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Respiratory symptoms were associated with lower spirometry results during the first examination of WTC responders.
Udasin-I; Schechter-C; Crowley-L; Sotolongo-A; Gochfeld-M; Luft-B; Moline-J; Harrison-D; Enright-P
J Occup Environ Med 2011 Jan; 53(1):49-54
OBJECTIVE: Determine if World Trade Center (WTC) disaster responders had lower lung function and higher bronchodilator responsiveness than those with respiratory symptoms and conditions. METHODS: We evaluated cardinal respiratory symptoms (dyspnea, wheezing, dry cough, productive cough) and determined the difference in FEV1, FVC, and bronchodilator responsiveness. RESULTS: All respiratory symptoms were associated with a lower FEV1 and FVC, and a larger bronchodilator response. Responders reporting chronic productive cough, starting during WTC work and persisting, had a mean FEV1 109 mL lower than those without chronic persistent cough; their odds of having abnormally low FEV1 was 1.40 times higher; and they were 1.65 times as likely to demonstrate bronchodilator responsiveness. CONCLUSIONS: Responders reporting chronic persistent cough, wheezing or dyspnea at first medical examination were more likely to have lower lung function and bronchodilator responsiveness.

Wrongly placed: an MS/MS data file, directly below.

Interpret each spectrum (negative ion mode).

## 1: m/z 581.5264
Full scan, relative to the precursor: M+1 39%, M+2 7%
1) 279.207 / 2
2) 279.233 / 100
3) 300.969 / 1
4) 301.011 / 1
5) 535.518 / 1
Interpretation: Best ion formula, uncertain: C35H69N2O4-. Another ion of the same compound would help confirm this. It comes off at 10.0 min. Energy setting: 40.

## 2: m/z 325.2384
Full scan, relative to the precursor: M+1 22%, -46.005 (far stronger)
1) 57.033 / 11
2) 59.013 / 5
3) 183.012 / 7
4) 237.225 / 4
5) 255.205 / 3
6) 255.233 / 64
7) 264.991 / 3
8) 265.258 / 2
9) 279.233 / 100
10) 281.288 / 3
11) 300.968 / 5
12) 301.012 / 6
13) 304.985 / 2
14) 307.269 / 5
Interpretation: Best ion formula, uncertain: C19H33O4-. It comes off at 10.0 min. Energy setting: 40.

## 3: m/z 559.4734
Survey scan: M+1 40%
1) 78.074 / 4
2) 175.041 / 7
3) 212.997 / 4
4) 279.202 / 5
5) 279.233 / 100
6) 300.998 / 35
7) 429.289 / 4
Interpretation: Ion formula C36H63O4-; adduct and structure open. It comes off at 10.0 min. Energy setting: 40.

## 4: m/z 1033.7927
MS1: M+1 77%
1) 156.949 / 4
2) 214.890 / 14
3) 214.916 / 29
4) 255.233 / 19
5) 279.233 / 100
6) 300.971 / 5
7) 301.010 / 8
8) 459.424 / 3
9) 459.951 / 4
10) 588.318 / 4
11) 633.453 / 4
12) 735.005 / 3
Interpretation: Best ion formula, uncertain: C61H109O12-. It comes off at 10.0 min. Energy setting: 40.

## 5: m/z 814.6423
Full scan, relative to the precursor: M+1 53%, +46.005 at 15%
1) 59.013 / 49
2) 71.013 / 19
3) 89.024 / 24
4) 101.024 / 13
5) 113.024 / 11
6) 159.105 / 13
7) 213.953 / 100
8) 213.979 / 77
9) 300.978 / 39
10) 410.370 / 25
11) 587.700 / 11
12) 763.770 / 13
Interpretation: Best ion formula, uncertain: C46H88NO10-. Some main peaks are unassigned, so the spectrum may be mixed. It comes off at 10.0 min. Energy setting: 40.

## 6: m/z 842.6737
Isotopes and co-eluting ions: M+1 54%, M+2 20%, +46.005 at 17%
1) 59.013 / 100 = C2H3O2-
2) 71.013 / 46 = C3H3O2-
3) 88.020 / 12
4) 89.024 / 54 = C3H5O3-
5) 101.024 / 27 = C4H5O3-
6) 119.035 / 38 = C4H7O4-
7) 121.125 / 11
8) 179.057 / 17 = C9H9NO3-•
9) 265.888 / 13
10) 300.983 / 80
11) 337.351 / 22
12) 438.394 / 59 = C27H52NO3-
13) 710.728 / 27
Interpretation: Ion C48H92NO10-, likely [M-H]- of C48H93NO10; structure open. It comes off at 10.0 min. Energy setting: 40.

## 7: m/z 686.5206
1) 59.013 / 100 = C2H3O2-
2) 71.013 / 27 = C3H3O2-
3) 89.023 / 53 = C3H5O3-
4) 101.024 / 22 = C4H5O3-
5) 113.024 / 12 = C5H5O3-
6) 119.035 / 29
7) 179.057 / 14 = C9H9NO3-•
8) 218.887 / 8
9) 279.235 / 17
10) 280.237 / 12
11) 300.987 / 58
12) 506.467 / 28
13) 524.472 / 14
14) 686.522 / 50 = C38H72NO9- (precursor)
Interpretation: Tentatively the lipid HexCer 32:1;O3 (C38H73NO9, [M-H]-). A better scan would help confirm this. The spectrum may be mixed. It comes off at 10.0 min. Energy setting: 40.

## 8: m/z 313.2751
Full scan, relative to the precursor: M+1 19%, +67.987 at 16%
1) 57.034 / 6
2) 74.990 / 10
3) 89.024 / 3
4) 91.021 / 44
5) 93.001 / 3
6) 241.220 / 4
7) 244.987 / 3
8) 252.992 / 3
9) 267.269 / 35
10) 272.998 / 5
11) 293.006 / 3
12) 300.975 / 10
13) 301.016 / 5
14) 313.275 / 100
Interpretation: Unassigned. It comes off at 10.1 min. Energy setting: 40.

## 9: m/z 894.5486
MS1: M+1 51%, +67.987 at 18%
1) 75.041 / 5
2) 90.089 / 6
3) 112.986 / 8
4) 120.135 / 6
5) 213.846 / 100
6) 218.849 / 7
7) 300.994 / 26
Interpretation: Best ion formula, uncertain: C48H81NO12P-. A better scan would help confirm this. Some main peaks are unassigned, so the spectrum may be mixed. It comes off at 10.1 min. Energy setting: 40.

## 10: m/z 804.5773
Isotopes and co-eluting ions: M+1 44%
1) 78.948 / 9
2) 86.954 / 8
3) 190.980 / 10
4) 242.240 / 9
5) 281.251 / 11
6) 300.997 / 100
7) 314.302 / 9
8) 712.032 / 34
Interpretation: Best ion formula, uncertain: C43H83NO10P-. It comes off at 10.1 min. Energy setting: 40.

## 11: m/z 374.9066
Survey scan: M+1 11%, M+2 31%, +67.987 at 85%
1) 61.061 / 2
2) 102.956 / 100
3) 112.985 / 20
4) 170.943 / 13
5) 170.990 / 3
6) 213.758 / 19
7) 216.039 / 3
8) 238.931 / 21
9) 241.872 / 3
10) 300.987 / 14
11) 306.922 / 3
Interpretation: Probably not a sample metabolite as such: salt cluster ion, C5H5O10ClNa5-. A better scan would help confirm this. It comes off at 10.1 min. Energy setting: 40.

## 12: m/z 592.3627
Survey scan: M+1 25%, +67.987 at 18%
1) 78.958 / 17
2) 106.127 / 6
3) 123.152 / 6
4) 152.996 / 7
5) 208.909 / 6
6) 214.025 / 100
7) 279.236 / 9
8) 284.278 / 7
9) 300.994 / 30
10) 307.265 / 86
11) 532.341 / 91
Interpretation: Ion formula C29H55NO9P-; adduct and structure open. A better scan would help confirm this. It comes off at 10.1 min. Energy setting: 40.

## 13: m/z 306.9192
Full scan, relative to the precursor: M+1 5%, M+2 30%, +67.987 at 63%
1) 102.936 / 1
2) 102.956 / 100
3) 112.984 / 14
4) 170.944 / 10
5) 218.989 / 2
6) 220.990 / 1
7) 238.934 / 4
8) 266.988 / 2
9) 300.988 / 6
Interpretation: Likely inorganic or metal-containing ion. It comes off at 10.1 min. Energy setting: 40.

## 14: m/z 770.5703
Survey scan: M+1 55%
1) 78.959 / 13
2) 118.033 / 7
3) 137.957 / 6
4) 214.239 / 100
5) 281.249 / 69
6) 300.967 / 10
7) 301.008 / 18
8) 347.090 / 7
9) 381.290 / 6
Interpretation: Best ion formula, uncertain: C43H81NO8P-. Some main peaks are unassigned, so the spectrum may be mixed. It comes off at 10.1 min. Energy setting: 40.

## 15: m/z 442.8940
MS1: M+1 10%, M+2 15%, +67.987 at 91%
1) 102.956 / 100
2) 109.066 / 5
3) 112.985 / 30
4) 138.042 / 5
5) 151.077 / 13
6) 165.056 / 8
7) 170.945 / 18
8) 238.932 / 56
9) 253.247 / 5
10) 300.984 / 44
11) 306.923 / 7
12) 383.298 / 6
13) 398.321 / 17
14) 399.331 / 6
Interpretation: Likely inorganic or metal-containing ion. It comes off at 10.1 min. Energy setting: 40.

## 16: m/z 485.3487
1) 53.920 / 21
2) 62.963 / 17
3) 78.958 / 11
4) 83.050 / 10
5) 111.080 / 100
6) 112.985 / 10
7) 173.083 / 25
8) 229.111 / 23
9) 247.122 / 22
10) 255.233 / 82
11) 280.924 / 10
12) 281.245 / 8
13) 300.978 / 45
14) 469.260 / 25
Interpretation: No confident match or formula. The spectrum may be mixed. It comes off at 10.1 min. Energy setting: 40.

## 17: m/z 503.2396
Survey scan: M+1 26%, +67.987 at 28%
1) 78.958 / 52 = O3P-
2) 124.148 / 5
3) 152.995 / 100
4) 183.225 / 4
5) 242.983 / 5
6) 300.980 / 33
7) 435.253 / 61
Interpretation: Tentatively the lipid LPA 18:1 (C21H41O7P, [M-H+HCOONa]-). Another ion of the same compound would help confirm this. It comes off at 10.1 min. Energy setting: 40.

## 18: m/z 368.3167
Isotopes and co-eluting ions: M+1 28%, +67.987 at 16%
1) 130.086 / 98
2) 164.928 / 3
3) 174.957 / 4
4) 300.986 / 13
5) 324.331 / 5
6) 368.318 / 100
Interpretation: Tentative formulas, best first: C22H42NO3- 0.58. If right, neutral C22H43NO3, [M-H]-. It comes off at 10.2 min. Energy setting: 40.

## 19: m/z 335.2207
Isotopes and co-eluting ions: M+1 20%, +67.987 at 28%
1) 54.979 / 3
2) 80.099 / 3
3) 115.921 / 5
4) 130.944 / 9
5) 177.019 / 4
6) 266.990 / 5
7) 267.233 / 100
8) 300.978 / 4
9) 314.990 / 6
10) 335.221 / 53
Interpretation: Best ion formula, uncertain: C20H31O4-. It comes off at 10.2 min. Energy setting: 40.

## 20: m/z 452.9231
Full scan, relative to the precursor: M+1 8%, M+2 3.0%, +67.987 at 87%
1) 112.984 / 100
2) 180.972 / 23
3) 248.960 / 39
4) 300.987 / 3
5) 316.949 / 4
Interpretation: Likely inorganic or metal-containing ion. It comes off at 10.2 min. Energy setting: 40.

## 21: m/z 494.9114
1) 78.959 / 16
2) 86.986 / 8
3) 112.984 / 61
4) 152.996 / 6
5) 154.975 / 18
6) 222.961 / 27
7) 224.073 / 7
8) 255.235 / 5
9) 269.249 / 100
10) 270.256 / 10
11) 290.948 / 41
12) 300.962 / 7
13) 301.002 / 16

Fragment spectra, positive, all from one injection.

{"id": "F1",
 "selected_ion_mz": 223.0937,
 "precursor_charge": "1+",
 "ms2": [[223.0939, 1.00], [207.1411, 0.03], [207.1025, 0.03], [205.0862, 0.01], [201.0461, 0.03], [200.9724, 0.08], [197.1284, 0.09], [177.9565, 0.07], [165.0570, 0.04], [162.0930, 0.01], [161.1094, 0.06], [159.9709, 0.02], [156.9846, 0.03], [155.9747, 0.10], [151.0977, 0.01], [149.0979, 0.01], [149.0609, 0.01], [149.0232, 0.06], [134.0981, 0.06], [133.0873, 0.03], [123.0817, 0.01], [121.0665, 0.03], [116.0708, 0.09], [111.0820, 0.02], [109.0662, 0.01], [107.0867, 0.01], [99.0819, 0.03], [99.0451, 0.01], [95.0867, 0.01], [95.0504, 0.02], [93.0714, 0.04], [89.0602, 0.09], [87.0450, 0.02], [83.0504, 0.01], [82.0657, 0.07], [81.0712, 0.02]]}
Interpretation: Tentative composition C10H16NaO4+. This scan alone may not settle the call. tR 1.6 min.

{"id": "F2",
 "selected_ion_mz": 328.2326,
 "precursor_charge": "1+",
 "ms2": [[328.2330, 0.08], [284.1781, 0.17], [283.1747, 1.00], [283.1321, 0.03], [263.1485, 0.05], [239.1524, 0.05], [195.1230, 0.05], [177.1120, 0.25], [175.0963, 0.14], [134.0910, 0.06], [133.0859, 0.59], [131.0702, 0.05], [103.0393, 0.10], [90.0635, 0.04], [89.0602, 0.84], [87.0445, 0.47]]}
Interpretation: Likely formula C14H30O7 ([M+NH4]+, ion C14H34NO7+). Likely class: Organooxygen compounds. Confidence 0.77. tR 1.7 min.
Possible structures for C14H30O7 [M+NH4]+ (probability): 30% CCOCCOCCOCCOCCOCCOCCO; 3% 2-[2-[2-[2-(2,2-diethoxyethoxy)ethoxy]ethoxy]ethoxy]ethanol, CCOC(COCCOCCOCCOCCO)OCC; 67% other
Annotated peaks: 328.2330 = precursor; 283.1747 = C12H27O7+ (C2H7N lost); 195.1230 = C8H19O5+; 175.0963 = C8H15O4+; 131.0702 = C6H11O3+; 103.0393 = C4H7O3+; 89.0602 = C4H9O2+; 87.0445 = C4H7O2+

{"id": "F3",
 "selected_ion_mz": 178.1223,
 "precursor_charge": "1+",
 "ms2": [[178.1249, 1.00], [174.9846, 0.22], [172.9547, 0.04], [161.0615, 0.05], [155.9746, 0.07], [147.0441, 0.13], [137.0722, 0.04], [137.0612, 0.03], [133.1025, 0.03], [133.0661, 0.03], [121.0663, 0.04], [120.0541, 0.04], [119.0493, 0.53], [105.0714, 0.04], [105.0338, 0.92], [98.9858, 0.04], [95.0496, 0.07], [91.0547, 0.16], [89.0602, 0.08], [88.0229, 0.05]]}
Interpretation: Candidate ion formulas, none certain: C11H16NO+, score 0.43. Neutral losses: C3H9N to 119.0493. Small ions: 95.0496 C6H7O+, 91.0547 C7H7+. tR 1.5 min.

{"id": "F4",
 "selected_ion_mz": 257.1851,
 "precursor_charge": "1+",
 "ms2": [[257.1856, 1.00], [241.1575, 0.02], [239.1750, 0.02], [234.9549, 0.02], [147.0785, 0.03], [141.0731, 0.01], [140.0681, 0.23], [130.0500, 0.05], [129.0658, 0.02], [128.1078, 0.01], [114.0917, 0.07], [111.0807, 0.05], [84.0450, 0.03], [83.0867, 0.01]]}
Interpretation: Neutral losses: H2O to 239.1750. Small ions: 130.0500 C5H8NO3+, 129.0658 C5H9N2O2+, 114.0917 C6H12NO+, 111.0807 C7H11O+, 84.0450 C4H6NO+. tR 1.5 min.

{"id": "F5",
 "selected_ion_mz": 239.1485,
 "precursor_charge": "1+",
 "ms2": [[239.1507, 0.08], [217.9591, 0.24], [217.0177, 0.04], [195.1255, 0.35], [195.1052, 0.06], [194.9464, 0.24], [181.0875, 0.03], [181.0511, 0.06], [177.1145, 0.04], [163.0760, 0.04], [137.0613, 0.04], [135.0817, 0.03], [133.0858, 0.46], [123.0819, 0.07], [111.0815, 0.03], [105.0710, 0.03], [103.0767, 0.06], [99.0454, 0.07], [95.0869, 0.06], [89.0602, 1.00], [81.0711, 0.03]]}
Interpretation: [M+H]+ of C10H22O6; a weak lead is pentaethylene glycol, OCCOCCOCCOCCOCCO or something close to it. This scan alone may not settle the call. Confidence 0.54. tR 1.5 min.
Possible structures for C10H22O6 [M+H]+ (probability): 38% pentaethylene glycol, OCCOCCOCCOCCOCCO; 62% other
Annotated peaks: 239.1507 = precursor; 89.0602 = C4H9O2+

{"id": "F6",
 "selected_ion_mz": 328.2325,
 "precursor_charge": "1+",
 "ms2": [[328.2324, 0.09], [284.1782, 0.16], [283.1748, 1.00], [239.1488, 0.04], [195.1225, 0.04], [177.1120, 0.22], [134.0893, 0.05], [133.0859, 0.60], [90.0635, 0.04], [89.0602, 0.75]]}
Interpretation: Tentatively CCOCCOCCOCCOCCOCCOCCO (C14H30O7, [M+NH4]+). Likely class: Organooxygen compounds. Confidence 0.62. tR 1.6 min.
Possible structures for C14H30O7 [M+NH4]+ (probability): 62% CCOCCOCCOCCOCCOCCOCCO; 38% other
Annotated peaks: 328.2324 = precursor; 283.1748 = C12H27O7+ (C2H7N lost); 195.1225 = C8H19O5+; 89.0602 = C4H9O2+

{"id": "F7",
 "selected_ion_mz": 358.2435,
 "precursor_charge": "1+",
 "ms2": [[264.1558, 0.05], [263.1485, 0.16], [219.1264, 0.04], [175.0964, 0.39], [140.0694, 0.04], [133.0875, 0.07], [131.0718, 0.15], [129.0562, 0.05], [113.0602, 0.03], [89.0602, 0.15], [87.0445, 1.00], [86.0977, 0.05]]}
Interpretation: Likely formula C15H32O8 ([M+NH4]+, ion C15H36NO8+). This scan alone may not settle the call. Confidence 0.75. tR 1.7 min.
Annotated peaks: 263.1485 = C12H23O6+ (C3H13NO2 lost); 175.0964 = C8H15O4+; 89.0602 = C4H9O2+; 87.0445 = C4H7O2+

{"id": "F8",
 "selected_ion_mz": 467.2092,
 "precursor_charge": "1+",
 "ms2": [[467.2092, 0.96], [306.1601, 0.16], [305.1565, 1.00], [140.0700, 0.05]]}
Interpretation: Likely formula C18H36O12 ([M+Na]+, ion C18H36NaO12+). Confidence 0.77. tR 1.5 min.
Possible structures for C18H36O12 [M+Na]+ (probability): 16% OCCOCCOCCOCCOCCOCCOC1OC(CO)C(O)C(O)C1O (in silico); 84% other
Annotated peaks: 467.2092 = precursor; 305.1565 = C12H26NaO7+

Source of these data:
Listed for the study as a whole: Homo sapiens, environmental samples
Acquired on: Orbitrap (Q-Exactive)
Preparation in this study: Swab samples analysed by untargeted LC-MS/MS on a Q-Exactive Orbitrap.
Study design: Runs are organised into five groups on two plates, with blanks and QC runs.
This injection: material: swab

Emergency-response; Emergency-responders; Employee-exposure; Employee-health; Respiratory-system-disorders; Pulmonary-function; Pulmonary-system-disorders; Lung-disorders; Lung-function; Breathing; Respiration; Medical-examinations; Medical-monitoring
Iris G. Udasin, MD, Department of Environmental and Occupational Medicine, Director of Employee Health Services, EOHSI Clinical Center, 170 Frelinghuysen Road, Piscataway, NJ 08854, USA
Contract; Cooperative Agreement
Cooperative-Agreement-Number-U10-OH-008232; Contract-200-2002-00384; Cooperative-Agreement-Number-U10-OH-008216; Cooperative-Agreement-Number-U10-OH-008275; Contract-200-2011-39377; Contract-200-2011-39356; Cooperative-Agreement-Number-U10-OH-008239
Issue of Publication
Journal of Occupational and Environmental Medicine
NJ; NY; AZ
Mount Sinai School of Medicine of New York
Page last reviewed: May 5, 2020
Content source: National Institute for Occupational Safety and Health Education and Information Division